------------------------------------------------------------------------

Public Input Needed for Coastal Erosion Plan, San Francisco to Pacifica

Developing a Coastal Regional Sediment Management Plan (CRSMP)

The Association of Bay Area Governments and the Coastal Sediment Management Workgroup invite the public to provide input on a Coastal Regional Sediment Management Plan being developed for Fort Point, San Francisco, to Point San Pedro, Pacifica, at two identical meetings to be held in July, 2012. “Regional sediment management” refers to sand.

These meetings will:

Describe erosion issues affecting ocean beaches and coastal infrastructure, such as parking lots, highways, structures, storm drains, and sewage outfalls·       

Present implementation options (proposed solutions such as beach nourishment, multi-purpose reefs, armor, allowed erosion, and managed retreat) and concepts for a regional plan and solicit public comments on plan concepts.  See website for more info: http://www.sfestuary.org/projects/detail.php?projectID=58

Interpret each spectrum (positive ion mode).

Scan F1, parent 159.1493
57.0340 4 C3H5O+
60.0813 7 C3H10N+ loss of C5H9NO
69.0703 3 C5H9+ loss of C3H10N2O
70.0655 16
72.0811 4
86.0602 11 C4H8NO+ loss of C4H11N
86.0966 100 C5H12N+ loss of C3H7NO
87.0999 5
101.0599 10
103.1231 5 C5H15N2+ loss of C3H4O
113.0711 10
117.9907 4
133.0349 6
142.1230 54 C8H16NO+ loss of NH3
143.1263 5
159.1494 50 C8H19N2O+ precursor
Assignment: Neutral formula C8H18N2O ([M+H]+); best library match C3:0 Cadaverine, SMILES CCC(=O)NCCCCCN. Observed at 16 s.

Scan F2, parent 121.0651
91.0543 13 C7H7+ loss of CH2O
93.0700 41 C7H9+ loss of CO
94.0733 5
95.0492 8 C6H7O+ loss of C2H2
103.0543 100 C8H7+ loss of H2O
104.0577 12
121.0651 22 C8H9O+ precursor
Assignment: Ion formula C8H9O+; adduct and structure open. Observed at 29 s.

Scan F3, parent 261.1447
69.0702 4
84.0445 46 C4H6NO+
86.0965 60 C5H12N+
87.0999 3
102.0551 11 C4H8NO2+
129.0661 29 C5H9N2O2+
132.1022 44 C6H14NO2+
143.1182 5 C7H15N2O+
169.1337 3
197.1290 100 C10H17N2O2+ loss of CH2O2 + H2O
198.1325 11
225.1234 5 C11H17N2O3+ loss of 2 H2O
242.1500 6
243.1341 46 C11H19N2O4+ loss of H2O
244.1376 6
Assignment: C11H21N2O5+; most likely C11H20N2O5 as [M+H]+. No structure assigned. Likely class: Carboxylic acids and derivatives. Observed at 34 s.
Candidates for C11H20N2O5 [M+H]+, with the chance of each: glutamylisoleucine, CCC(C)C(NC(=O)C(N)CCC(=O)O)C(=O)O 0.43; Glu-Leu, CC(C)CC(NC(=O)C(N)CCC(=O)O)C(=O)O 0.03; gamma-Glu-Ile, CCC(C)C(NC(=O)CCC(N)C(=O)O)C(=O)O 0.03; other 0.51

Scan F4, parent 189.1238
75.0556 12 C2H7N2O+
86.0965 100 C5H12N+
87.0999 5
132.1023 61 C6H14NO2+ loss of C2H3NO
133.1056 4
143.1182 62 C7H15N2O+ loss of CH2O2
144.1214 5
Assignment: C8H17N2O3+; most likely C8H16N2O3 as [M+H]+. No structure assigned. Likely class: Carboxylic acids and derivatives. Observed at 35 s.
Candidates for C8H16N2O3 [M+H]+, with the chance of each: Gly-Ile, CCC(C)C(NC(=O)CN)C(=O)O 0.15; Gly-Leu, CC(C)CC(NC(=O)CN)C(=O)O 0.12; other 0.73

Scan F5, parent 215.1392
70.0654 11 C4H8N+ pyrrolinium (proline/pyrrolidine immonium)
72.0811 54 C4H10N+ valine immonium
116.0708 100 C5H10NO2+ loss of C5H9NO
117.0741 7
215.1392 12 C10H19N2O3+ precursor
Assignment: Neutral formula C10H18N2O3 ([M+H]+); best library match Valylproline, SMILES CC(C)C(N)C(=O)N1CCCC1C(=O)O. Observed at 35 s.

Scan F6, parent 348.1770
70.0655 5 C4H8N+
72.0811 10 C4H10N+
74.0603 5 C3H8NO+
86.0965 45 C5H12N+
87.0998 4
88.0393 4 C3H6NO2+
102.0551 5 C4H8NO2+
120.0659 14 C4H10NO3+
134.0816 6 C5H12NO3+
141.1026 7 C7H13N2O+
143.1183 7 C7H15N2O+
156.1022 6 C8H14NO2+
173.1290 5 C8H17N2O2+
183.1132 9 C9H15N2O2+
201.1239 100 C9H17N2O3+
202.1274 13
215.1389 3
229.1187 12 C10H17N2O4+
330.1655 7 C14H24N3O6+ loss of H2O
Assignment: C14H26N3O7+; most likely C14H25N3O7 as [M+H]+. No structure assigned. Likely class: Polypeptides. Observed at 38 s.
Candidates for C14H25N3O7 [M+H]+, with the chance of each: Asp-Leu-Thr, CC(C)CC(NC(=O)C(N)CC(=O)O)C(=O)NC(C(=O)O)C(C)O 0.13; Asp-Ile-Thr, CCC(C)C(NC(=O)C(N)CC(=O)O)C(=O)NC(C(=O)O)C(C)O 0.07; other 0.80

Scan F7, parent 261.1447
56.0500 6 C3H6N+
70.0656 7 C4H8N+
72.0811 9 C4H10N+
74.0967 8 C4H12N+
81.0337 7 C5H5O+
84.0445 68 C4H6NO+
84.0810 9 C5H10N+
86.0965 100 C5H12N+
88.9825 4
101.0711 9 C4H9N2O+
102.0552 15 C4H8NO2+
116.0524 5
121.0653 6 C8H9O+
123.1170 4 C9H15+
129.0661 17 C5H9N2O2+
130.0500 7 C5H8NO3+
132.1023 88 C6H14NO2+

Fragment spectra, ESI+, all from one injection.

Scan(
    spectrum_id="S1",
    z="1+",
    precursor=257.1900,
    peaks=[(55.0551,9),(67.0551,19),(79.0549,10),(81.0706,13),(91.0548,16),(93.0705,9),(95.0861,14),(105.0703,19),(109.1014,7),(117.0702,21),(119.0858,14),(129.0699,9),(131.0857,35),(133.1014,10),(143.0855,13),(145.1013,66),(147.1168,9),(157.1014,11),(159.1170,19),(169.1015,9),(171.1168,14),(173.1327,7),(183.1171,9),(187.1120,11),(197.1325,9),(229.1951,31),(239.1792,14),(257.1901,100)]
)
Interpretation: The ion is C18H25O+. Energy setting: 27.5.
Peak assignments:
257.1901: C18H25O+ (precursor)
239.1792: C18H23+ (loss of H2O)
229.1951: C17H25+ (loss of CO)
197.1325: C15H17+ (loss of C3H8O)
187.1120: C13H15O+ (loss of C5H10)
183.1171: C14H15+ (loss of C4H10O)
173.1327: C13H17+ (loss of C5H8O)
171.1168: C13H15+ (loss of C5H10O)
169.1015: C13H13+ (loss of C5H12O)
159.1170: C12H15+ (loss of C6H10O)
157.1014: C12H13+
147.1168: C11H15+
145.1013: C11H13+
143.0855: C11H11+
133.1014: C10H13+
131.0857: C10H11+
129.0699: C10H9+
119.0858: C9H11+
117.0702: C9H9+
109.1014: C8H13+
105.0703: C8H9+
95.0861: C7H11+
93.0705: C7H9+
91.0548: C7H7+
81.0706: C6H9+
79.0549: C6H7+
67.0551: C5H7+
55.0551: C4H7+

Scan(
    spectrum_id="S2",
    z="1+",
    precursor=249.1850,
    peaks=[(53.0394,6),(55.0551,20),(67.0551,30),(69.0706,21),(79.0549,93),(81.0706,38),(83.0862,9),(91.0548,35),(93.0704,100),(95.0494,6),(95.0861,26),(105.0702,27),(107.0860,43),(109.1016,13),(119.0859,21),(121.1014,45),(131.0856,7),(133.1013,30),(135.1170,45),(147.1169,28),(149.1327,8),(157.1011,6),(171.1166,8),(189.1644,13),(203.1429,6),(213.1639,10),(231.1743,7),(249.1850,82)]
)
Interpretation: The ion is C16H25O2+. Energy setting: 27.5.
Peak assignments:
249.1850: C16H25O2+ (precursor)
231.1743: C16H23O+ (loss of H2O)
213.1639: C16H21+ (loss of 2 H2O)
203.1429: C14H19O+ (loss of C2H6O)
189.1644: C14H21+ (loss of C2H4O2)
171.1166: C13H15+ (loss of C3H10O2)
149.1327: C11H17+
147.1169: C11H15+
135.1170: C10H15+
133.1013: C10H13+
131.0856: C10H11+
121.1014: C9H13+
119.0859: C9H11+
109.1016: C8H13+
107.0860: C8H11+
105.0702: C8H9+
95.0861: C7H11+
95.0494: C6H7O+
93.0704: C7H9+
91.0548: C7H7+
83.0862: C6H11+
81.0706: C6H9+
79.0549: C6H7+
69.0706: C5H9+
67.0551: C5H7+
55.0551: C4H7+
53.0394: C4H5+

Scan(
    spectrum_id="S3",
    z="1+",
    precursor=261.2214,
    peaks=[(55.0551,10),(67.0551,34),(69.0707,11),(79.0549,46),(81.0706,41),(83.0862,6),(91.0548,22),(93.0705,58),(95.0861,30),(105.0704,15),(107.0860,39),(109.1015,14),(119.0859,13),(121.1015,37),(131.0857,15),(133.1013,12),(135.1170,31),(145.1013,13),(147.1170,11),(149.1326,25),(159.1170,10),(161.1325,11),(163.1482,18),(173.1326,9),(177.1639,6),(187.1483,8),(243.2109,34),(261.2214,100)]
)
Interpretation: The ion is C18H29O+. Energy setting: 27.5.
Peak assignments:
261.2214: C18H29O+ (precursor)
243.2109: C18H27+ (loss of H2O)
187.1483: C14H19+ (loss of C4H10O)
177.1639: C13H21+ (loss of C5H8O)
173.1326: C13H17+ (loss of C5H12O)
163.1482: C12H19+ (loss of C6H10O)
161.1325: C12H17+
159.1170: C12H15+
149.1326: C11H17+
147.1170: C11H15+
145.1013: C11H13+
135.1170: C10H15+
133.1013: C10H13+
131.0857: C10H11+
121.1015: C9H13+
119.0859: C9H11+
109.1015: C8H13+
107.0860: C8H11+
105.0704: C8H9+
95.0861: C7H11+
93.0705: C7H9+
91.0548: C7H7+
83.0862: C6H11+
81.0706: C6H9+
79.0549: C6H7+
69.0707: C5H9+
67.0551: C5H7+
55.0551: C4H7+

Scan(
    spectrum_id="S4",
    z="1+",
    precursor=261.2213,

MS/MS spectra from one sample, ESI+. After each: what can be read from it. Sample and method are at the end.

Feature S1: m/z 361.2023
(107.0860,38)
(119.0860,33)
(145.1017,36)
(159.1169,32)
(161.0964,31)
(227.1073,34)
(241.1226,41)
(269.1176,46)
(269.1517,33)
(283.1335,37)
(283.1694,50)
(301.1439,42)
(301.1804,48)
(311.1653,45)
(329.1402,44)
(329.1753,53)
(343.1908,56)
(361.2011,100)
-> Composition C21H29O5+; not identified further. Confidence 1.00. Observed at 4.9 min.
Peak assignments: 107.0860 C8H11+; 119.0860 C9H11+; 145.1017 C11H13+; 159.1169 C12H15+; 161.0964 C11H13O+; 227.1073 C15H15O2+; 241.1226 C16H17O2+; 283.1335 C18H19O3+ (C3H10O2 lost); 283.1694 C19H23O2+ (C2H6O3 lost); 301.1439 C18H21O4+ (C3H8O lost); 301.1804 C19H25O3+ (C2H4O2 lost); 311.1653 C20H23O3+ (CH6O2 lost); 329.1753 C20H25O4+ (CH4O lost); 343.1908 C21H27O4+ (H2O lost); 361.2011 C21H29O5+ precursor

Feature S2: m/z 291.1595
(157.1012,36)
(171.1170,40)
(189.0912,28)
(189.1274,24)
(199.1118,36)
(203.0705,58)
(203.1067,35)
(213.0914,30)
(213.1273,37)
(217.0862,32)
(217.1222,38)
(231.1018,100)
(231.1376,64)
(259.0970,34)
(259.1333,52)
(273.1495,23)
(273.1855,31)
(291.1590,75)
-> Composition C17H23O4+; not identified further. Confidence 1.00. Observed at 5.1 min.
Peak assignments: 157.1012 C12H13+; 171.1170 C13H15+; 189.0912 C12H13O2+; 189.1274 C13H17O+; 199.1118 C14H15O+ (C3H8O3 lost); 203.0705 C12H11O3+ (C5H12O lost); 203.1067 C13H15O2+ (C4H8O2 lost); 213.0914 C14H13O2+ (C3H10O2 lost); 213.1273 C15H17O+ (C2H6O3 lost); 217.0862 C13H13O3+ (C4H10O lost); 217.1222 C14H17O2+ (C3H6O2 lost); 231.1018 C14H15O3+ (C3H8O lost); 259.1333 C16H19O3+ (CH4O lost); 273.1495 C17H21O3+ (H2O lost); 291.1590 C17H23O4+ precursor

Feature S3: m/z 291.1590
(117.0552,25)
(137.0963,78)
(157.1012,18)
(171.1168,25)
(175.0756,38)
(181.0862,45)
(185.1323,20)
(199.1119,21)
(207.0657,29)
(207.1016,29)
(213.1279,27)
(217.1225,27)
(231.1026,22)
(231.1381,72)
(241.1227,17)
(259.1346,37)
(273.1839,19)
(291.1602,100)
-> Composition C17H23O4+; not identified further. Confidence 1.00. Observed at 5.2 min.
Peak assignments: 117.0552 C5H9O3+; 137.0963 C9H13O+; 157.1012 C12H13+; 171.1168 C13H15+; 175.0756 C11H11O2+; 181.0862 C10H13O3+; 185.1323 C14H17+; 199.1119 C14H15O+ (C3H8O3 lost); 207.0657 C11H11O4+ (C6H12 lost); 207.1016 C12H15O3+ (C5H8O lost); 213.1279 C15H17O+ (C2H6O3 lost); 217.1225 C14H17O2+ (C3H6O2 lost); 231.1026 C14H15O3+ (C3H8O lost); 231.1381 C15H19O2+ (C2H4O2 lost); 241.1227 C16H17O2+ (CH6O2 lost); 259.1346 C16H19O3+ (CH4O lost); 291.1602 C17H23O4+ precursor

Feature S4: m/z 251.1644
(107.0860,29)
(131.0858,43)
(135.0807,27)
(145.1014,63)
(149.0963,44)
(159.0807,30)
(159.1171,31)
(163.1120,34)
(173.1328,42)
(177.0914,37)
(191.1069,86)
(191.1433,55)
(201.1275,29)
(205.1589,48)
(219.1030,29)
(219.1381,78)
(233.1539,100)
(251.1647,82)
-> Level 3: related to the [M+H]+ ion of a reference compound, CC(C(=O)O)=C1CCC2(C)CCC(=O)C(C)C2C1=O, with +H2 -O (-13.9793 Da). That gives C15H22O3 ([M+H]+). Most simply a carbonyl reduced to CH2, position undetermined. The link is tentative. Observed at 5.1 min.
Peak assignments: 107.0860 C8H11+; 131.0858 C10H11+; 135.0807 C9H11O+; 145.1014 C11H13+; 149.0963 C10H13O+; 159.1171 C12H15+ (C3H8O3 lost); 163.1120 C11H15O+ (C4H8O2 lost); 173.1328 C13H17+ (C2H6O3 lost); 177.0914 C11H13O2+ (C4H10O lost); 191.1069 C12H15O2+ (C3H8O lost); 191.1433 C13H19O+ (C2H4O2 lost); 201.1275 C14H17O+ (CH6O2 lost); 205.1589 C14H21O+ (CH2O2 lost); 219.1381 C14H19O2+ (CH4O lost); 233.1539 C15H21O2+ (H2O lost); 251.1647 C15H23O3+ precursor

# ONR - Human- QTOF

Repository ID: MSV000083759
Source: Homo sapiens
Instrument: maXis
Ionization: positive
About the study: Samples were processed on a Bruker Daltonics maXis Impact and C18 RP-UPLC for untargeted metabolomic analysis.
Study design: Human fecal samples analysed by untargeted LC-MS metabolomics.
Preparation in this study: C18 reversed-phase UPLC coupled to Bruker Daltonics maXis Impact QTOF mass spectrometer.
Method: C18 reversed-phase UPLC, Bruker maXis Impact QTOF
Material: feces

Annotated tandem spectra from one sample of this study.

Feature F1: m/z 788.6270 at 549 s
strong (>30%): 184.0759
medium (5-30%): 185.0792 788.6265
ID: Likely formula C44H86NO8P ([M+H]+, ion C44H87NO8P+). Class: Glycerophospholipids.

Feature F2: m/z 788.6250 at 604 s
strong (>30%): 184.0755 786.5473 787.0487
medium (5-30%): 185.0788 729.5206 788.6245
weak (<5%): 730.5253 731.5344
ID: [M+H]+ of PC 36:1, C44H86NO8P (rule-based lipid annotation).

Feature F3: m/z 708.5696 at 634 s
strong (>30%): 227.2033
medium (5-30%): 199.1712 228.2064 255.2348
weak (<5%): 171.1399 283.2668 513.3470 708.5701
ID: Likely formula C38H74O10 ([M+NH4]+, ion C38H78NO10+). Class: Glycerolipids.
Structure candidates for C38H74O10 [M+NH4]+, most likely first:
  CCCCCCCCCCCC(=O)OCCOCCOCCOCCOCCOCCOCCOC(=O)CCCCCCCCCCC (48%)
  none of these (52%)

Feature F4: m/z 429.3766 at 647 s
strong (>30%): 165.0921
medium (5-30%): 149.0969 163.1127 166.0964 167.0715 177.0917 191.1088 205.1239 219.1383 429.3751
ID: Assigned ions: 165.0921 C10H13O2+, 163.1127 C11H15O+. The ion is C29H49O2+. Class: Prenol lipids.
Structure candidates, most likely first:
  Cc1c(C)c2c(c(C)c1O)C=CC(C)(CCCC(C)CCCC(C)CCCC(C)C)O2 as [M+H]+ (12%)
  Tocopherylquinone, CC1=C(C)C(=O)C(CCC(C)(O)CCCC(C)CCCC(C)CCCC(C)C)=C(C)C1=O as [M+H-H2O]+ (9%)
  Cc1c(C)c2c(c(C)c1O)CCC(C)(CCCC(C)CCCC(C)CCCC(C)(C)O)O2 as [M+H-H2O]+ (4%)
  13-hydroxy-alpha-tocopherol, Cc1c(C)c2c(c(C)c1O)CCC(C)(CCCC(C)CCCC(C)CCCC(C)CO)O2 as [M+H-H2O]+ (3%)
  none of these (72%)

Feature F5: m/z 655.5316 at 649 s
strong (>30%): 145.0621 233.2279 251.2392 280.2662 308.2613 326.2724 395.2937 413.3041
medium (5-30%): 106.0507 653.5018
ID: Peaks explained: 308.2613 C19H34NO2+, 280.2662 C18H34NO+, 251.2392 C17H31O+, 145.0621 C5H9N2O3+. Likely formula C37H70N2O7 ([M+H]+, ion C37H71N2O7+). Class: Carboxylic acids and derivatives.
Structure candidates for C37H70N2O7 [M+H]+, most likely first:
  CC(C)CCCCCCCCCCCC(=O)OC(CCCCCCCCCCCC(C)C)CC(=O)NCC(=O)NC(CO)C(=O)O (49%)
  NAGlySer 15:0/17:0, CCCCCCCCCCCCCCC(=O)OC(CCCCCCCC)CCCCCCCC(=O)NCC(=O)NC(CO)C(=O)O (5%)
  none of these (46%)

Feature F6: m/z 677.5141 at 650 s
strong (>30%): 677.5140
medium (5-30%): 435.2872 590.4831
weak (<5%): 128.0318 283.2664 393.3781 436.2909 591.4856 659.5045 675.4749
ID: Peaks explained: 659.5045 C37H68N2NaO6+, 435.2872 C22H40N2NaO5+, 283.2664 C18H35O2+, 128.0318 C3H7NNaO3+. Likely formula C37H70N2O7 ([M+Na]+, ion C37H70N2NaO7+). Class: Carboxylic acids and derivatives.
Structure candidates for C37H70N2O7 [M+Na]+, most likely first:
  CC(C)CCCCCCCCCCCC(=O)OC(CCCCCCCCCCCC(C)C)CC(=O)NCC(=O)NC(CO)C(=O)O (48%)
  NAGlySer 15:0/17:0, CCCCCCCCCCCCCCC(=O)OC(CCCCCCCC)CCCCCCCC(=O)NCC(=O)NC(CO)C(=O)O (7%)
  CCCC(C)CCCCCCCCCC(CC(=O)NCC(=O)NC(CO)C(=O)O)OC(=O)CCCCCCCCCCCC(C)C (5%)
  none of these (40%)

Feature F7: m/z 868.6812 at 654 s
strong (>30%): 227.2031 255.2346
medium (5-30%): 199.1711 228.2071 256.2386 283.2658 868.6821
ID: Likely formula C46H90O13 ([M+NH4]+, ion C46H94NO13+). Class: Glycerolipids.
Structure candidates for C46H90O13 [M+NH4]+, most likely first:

SF Region:

Thursday, July 12, 6:00-8:30pm

SPUR 2nd Floor Public Assembly Hall
654 Mission Street, San Francisco
Exhibition opens at 6:00, meeting begins at 6:30
 
 
Daly City/Pacifica Region:
Thursday July 19 7-9pm
City Council Chambers 2212 Beach Blvd.  Pacifica, Ca
Additional public meetings will be held in the fall to gather public input on the completed draft Plan.


If you have any questions, please contact me.

Thank you,

Athena
 
Athena Honore
San Francisco Estuary Partnership

Association of Bay Area Governments (ABAG)
1515 Clay St, Suite 1400
Oakland, CA 94612
Phone 510-622-2325  Fax 510-622-2501

sfestuary.org

Learn about solutions to Bay issues: http://www.sfestuary.org/podcast/

Monday, June 18, 2012

Tombstones and Scouring at 2nd Lot

(left) 2nd Lot Shoreline Erosion / Sloughing Debris


Dear Surfrider Friends and Supporters,